Deciding to enter the “Warny” didn’t seem like a big deal to me. Knowing other women had completed the race, logically I thought “well why not me too?”
The morning got off to a rough start; even before the race started with two crashes in the neutral zone. The second crash occurred at 800m and I only just managed to stop in time and was the first to keep my bike upright. Unclipping before the race had even started was not part of the plan and certainly got the heart rate going. After a lot of stop start with the neutral car braking and accelerating, the race was finally underway.
A few km’s travelling at 50km/hr and the inevitable crash occurred once again. I was lucky to avoid the carnage, however the bunch of 200 was split to pieces. I tried to chase back to the peloton that had now formed, but realised it was a bigger task than first thought. Eventually I jumped on a group with Kate Perry and several others, but only 20km into the race I knew we were in trouble.
From all accounts, it was a very quick start to the race, with the peloton not happy to let a break go for a long time. This was evident in the strength of the breakaway, by time it had formed only the strongest could get it going.
The group split while this happened and despite averaging over 35km/hr, we were all pulled just before the second (156km) feed zone, as the gap between us and the main peloton (who were holding over 42km/hr) was deemed too great. I had said I would not give up, however I knew the police set the rules for a reason and the commissaries are only following them. Knowing I was one of only 3 women left on the road I was left with a very bitter taste being made to stop, but knew it was out of my control.
There is always luck involved in racing and sometimes it’s just not your day. The Melbourne to Warrnambool is a race that deserves immense respect, and I’m sure there will be another chance to redeem myself.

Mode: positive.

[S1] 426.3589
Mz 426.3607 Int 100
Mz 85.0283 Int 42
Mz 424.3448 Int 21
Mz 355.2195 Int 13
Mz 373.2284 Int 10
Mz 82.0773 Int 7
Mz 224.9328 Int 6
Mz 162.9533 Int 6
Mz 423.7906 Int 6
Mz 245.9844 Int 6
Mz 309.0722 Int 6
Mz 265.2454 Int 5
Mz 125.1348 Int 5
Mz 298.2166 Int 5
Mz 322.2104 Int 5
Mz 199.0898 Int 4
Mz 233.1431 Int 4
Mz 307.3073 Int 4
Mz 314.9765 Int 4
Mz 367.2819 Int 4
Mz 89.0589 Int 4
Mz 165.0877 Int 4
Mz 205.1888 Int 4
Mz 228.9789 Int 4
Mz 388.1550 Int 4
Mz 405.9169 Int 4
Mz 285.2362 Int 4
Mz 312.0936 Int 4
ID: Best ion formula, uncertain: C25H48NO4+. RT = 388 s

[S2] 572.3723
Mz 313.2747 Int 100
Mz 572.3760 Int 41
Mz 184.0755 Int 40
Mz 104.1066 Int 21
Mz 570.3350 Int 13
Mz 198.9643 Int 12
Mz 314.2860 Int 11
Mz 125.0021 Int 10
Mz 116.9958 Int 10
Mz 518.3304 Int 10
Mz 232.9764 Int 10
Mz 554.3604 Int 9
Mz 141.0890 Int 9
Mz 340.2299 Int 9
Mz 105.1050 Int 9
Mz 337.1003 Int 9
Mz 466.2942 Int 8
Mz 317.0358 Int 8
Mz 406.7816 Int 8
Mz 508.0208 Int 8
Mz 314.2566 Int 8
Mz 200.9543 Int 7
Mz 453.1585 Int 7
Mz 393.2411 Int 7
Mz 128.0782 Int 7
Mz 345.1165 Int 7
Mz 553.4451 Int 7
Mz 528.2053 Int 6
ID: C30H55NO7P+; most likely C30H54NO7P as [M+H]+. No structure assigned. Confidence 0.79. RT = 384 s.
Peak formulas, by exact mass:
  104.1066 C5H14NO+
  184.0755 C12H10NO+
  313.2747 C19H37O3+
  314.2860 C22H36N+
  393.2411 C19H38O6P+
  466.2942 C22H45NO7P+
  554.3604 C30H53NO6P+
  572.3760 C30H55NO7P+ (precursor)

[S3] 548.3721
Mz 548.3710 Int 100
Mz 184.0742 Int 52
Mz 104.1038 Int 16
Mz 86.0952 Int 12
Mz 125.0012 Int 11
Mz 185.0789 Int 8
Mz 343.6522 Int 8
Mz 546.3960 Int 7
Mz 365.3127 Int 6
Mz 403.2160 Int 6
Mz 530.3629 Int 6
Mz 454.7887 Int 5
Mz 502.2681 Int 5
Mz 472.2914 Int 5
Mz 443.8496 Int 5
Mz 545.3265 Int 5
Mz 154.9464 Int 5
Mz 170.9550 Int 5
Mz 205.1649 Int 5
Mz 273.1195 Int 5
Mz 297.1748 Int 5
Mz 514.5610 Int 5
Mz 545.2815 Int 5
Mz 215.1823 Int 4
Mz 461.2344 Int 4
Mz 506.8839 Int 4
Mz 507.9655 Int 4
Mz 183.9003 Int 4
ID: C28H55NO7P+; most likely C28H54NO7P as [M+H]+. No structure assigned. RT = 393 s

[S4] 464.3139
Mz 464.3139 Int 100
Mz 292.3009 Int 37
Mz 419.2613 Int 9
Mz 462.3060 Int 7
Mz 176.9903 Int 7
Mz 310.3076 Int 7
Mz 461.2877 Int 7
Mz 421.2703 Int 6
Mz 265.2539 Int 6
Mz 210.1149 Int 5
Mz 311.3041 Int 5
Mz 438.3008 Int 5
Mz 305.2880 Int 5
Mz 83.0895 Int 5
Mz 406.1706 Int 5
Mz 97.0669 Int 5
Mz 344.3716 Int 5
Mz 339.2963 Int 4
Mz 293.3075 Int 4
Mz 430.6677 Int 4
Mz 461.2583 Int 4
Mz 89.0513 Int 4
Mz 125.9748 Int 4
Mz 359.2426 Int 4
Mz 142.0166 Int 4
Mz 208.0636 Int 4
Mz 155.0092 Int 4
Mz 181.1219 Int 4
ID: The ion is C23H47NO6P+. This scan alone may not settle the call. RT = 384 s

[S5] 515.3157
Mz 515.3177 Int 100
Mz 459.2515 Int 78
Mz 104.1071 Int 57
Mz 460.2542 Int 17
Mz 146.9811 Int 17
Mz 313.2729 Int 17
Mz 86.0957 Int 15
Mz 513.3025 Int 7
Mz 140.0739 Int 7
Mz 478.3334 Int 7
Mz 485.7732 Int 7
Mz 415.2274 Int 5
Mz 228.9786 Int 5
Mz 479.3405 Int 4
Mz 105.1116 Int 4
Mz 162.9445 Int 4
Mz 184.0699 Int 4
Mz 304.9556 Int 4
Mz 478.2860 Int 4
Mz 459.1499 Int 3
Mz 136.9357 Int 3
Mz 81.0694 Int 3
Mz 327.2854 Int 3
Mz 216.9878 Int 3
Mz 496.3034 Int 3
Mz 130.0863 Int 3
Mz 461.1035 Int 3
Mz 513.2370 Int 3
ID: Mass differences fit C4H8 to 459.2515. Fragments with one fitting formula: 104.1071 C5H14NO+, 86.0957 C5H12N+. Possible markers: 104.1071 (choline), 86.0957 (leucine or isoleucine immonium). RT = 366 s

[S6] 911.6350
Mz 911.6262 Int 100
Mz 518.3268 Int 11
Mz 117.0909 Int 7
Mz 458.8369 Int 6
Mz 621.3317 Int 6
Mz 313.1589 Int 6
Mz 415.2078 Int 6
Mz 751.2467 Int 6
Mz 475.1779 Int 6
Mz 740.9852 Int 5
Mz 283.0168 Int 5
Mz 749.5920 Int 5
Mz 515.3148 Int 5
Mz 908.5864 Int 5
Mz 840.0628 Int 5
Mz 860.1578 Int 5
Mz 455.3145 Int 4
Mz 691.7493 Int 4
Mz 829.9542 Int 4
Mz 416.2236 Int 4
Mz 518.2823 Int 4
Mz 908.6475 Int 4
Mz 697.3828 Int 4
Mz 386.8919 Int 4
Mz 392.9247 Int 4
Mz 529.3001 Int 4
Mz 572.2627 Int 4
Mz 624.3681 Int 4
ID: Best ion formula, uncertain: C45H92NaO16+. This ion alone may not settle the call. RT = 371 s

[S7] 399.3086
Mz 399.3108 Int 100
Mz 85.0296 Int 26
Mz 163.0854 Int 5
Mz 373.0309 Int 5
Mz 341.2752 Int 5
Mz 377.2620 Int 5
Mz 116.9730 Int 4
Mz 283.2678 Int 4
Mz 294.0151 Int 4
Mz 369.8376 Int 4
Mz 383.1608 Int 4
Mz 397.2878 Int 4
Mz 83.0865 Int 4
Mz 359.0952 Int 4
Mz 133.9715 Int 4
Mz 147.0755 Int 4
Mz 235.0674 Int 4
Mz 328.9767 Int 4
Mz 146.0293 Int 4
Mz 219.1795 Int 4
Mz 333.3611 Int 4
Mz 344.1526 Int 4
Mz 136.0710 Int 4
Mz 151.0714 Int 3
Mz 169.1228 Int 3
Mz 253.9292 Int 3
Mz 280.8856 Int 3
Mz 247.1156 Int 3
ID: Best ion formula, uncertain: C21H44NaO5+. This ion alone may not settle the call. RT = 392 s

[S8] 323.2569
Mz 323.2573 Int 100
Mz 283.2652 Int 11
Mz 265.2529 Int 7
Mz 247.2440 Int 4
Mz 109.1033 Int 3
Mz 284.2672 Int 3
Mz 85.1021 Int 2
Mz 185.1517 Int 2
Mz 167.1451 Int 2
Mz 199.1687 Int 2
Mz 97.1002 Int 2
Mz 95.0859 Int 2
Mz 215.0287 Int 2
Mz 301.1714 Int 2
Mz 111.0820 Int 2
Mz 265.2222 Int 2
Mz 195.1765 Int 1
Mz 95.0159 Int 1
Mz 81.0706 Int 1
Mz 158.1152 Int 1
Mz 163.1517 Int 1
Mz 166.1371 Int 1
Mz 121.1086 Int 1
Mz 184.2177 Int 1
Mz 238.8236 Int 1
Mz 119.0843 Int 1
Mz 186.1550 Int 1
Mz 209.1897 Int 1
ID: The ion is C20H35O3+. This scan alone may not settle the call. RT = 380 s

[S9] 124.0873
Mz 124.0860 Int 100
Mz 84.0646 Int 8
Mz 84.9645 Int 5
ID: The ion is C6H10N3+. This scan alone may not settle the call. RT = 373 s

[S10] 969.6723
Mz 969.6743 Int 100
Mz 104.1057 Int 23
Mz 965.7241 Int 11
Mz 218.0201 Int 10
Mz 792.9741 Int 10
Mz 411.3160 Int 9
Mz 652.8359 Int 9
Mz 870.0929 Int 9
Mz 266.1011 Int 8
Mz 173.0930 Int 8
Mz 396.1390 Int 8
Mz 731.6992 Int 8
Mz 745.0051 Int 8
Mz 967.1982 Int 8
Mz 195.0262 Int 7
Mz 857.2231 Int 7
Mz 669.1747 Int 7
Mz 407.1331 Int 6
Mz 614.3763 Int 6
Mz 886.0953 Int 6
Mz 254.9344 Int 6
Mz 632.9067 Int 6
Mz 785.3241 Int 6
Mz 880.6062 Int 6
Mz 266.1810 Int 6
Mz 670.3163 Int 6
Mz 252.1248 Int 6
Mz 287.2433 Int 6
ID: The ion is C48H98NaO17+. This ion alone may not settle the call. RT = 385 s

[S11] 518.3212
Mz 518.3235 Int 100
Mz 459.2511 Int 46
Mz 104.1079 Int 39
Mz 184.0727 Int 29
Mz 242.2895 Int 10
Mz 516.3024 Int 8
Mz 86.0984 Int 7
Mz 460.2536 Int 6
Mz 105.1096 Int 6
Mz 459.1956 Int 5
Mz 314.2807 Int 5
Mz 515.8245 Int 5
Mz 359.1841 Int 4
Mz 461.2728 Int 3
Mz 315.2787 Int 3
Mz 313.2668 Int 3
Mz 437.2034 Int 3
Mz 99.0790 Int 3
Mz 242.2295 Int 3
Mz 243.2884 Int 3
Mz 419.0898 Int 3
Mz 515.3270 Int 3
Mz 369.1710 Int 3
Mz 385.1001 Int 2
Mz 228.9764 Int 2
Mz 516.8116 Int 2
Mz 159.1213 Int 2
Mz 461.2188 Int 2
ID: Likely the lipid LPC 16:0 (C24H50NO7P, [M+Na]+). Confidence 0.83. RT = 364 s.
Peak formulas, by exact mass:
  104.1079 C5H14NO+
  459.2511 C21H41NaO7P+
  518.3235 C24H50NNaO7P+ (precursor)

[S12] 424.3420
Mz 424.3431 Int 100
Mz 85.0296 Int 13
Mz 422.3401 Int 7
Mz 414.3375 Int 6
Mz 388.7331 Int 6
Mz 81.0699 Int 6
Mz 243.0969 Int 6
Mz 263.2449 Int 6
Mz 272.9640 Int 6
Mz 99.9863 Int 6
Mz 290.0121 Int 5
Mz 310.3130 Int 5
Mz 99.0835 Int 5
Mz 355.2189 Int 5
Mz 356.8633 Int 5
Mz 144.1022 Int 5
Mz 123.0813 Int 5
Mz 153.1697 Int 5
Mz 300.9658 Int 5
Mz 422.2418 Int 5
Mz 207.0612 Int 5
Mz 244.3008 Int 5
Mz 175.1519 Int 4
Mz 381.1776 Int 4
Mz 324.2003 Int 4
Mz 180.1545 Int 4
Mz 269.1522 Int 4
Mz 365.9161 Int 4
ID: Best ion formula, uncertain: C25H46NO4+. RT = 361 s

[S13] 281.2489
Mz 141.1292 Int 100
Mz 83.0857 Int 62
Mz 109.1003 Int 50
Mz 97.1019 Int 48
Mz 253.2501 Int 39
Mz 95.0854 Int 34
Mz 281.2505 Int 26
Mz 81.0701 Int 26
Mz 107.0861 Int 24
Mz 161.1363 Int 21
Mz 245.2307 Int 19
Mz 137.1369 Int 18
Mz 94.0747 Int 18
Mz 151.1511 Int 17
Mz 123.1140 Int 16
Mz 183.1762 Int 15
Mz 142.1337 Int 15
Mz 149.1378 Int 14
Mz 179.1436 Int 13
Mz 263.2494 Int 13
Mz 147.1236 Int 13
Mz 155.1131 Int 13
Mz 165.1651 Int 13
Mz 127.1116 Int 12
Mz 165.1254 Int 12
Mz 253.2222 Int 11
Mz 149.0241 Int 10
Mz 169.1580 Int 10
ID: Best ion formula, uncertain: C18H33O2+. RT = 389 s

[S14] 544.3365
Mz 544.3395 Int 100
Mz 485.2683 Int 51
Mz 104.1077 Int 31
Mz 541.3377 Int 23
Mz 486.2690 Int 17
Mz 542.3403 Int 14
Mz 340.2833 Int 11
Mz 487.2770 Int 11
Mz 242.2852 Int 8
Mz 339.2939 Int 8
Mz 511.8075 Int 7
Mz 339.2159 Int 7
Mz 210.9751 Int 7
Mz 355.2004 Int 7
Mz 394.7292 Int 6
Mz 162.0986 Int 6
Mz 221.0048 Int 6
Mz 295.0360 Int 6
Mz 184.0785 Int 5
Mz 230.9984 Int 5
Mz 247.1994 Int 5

So to let’s move on to the elephant in the room, should women race the “Warny”?
When I was first asked this I was confused as to why it was even a question. Women have completed the race previously, so why would there be an issue?
It was put to me that you have 200 people (including a bunch of B, C and D grade men), racing at speeds they don’t usually race at, in a bunch far greater in size. This certainly creates a dangerous environment, one that some believe is too dangerous for women. Going into this race I was well aware of the high risk of crashing, however I can’t say I expected more than three before the 10km mark!
Although only one female managed to finish this year, it doesn’t discourage me from the idea of taking part in years to come. Different conditions and race tactics mean every year the outcomes will vary, it is just a matter of weighing up the risks of crashing and potentially ruining your chances in other races to train specifically for the Warny.
Some suggest a handicap and others suggest a shorter women’s option. I’m not totally against the idea of a handicap, but as for a shorter distance I believe the Melbourne To Warrnambool is a race of 280km not 200, so I don’t love the idea of skipping out and not doing the full distance. At the same time the idea of not making it to the second half of the race again is not one I’d like to think about, but I guess that’s all part of the challenge. This year the race has been run and won and it only makes me more determined to go back and deal with this unfinished business in the future.
Thank you very much to all who supported me on the day and to SKCC for providing the opportunity to voice my opinion about this epic one-day race.